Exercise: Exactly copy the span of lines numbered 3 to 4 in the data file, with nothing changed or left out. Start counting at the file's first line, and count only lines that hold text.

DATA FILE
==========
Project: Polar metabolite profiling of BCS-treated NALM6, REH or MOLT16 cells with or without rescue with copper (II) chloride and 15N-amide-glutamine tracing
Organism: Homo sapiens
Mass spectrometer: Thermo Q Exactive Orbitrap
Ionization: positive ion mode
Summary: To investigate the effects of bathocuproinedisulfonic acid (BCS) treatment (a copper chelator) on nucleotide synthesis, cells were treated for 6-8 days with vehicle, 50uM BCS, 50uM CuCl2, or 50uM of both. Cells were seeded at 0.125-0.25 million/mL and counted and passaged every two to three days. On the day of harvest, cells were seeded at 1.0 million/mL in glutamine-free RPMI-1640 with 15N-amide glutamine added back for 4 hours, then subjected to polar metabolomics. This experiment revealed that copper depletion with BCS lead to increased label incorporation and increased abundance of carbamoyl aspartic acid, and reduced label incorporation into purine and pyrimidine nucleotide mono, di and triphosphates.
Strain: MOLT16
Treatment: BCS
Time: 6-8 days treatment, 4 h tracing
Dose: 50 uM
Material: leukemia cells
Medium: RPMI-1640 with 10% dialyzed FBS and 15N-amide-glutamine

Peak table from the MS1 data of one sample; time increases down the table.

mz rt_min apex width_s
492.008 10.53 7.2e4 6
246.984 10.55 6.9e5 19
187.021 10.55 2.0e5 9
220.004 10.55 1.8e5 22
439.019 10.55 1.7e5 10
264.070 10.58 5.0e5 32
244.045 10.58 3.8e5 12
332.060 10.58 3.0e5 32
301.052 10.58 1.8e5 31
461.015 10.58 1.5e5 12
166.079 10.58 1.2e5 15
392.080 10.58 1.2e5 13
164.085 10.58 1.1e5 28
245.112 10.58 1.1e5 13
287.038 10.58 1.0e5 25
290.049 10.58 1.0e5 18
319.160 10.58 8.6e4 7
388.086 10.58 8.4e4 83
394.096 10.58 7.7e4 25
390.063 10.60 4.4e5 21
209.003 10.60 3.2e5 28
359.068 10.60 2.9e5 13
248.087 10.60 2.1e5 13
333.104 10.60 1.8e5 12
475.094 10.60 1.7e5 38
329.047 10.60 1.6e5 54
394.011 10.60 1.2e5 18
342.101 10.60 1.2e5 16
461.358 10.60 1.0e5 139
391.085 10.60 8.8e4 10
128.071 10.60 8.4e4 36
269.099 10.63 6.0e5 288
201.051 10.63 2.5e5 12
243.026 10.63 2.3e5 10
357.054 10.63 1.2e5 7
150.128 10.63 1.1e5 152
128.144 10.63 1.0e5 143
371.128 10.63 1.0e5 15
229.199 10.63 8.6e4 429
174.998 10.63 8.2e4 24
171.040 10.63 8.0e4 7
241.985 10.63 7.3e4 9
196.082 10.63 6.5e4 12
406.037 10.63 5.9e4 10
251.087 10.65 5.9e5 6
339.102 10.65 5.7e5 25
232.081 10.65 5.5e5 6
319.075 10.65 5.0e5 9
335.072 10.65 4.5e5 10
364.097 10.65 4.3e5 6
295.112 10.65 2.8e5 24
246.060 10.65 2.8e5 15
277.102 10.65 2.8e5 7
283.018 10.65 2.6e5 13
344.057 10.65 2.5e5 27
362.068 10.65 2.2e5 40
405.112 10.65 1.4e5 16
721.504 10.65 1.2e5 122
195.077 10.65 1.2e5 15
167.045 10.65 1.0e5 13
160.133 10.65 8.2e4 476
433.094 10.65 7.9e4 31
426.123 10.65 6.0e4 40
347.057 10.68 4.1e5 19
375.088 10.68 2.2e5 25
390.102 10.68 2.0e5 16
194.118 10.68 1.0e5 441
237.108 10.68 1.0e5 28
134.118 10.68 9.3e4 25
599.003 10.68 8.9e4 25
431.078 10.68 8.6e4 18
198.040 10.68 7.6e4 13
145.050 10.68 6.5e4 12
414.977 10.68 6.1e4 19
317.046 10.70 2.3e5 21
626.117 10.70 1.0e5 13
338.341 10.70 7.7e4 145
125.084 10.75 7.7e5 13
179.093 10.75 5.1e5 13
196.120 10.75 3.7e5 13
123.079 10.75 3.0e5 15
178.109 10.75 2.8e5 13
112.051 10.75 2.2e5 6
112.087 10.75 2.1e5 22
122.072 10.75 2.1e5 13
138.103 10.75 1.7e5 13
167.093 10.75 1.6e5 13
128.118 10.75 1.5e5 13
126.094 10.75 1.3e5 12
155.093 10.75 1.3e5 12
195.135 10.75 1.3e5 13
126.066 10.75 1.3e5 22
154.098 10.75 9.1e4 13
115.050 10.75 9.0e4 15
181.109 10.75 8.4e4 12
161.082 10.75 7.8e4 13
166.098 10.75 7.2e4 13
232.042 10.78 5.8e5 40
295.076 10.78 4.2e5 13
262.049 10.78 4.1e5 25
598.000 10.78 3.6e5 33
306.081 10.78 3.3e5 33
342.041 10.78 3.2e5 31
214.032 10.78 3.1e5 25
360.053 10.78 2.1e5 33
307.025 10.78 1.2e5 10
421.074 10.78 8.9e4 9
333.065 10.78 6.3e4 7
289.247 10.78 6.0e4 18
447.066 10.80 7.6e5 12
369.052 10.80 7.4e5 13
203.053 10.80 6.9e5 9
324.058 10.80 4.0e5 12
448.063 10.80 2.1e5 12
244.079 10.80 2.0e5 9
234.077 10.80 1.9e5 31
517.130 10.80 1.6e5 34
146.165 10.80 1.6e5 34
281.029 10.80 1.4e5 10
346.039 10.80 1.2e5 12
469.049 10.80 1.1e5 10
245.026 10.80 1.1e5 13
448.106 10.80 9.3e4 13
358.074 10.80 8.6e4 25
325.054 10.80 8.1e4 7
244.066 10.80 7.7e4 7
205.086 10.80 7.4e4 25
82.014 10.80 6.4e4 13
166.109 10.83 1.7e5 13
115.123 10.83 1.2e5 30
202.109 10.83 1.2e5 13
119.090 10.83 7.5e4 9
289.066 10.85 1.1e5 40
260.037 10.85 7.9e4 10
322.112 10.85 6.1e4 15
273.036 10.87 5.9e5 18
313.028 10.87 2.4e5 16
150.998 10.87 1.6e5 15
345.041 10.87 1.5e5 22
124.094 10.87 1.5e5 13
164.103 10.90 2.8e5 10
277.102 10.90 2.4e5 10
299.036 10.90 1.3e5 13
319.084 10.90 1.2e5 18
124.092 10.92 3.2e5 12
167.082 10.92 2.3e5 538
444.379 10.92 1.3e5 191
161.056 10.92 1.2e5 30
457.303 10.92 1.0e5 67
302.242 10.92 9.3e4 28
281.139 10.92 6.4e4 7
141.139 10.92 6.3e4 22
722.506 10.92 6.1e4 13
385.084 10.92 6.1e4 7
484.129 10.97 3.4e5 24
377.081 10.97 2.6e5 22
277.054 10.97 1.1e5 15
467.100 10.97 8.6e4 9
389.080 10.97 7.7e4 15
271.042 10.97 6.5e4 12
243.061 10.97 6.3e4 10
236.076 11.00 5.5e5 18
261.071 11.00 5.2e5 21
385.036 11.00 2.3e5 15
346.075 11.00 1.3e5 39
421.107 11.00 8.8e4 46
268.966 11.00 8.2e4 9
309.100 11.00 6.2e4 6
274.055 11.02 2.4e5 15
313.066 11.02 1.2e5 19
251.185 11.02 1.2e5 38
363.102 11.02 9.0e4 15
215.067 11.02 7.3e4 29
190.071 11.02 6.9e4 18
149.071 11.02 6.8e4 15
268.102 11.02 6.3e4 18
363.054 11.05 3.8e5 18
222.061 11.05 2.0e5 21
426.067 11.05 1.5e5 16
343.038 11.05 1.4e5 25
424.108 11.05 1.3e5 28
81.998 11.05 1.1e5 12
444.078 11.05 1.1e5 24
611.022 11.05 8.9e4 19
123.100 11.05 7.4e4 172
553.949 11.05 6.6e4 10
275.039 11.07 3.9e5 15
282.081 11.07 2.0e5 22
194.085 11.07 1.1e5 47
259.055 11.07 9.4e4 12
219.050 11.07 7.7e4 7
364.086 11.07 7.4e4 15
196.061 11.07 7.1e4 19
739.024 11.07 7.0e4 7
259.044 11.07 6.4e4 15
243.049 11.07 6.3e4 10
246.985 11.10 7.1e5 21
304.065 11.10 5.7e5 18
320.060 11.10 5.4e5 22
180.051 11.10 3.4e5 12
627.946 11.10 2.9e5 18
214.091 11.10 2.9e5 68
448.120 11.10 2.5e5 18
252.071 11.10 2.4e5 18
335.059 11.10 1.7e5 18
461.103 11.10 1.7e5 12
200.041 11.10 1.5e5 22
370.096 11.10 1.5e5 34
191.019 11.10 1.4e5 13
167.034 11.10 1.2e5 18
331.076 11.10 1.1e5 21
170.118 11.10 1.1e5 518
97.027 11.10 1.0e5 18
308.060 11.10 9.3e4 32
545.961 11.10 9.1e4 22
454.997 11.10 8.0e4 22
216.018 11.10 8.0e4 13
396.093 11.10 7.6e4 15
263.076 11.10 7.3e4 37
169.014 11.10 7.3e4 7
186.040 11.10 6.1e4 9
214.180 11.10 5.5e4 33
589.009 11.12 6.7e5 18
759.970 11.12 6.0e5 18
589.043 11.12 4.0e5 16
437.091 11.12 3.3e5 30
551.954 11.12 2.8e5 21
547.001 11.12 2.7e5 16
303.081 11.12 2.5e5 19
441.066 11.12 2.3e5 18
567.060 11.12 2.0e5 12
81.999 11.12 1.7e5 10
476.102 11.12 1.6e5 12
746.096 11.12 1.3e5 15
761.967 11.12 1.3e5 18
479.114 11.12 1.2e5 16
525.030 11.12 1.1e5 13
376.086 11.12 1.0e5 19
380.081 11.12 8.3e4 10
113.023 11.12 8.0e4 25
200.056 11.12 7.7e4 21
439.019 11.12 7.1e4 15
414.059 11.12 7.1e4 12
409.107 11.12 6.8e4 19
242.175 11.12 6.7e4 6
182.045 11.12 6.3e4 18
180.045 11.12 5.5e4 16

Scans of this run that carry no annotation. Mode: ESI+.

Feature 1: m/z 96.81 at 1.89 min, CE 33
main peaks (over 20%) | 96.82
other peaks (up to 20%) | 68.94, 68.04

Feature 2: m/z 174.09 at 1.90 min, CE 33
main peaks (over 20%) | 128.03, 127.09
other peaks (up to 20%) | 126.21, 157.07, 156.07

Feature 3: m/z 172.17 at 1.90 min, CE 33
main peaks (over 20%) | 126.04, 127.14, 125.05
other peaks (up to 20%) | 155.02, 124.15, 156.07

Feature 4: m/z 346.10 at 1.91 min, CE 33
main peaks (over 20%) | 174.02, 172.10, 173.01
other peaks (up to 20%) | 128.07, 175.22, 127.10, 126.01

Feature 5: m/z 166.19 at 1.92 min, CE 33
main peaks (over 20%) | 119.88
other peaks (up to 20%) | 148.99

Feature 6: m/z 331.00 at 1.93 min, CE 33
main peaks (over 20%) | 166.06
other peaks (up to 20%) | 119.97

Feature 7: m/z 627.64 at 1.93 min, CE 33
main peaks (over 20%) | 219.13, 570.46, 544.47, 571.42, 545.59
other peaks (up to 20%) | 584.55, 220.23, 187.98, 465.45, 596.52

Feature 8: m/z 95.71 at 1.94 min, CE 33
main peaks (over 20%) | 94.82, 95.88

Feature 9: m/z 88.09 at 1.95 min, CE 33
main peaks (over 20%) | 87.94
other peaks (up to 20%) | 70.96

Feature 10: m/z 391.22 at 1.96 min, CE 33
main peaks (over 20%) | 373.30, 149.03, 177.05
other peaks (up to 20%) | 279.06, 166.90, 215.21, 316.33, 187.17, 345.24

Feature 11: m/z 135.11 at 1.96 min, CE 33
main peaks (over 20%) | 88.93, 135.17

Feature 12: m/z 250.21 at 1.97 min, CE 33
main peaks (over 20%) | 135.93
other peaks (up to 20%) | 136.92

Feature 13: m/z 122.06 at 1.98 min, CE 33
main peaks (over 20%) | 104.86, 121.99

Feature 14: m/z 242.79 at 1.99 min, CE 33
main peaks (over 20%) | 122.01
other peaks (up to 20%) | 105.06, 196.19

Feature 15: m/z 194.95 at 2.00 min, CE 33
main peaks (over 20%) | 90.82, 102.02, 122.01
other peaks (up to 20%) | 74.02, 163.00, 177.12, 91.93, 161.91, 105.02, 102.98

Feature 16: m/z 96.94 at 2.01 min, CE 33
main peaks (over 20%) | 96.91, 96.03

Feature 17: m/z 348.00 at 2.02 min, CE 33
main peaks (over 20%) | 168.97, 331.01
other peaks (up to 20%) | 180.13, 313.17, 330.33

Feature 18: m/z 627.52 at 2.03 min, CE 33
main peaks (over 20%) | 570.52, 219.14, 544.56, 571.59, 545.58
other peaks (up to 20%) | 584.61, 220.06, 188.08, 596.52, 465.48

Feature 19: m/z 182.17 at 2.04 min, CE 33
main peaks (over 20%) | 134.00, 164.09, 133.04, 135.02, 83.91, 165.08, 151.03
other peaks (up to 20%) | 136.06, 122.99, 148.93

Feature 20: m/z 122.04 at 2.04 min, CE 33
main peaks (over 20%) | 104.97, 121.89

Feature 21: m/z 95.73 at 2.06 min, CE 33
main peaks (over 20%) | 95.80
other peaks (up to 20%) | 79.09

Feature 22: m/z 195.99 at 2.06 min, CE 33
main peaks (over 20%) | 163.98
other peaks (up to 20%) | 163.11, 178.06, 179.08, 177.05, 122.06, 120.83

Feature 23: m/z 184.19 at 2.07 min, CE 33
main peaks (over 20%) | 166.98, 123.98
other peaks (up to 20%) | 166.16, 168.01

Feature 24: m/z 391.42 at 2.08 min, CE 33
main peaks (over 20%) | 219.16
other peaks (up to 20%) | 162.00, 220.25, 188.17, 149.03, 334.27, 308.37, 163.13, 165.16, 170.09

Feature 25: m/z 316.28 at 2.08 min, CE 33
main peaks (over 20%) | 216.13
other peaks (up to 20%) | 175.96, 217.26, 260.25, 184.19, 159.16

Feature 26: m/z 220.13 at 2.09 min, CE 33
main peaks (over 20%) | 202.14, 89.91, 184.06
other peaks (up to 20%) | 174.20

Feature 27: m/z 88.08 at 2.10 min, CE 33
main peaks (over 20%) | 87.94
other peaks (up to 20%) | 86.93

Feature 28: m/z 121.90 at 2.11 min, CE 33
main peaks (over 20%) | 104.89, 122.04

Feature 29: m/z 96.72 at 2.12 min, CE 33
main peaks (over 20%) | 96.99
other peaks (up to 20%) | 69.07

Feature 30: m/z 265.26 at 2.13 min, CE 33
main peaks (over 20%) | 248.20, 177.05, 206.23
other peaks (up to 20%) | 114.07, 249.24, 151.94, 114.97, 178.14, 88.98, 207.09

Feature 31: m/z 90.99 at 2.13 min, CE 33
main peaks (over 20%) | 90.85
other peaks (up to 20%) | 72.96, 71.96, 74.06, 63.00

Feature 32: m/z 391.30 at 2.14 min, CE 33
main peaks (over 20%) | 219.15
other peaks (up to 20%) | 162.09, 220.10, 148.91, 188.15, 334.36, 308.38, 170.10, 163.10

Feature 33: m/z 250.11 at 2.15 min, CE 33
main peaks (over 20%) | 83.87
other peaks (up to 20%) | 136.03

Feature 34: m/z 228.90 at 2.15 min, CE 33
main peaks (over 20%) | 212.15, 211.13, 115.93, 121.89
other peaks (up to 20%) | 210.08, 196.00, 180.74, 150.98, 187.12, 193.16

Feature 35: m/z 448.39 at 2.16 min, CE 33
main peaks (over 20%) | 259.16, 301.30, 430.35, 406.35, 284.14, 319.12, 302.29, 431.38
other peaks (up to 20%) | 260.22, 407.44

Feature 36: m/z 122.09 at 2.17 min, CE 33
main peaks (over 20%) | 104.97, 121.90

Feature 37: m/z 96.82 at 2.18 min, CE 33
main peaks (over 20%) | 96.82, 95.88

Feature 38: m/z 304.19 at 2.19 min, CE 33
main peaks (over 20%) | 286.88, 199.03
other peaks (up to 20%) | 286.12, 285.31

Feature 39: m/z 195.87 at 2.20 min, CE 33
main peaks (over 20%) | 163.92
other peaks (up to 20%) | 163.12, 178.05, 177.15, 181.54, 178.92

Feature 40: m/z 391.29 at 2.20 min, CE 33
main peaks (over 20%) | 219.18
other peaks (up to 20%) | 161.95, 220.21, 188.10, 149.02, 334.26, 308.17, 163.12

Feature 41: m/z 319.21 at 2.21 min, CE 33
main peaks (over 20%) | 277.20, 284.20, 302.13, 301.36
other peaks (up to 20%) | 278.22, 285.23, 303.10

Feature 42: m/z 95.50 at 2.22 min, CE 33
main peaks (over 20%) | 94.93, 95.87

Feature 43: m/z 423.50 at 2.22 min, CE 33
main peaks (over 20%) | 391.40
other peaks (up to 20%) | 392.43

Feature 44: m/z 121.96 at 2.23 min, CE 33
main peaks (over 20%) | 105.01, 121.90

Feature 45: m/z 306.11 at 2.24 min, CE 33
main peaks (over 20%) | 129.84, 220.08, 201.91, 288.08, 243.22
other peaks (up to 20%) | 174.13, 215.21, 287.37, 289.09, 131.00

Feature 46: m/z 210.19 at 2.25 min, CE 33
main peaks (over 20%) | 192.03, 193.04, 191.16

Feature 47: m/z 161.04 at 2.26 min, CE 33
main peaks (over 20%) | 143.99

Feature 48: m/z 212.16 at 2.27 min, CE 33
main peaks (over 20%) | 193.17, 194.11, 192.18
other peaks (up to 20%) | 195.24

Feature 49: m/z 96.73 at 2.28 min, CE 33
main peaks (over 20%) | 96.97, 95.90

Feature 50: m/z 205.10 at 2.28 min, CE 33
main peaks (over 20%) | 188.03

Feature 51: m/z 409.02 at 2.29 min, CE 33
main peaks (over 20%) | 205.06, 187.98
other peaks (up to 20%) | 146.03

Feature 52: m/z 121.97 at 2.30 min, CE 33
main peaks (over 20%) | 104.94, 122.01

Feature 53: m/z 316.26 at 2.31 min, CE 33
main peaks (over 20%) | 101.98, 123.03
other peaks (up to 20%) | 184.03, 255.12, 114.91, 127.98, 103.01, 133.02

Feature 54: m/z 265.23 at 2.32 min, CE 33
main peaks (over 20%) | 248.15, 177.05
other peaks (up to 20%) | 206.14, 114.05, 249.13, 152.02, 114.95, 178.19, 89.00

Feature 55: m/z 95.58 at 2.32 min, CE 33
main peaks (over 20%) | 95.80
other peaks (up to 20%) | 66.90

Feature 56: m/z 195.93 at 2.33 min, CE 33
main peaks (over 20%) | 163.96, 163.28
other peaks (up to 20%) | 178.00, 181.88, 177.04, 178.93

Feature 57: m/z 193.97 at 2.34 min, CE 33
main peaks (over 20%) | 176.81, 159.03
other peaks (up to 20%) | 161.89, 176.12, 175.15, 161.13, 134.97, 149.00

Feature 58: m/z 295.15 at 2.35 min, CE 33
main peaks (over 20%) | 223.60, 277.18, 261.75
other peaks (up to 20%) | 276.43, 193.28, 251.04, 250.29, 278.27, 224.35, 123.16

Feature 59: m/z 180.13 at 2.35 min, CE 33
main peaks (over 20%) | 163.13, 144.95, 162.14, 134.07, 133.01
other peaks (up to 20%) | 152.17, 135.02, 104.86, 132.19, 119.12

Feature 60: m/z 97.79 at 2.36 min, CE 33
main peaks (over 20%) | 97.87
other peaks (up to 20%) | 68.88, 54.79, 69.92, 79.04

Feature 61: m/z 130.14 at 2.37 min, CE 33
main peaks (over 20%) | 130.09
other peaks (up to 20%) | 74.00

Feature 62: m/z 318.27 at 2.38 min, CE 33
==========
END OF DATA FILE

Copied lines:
Mass spectrometer: Thermo Q Exactive Orbitrap
Ionization: positive ion mode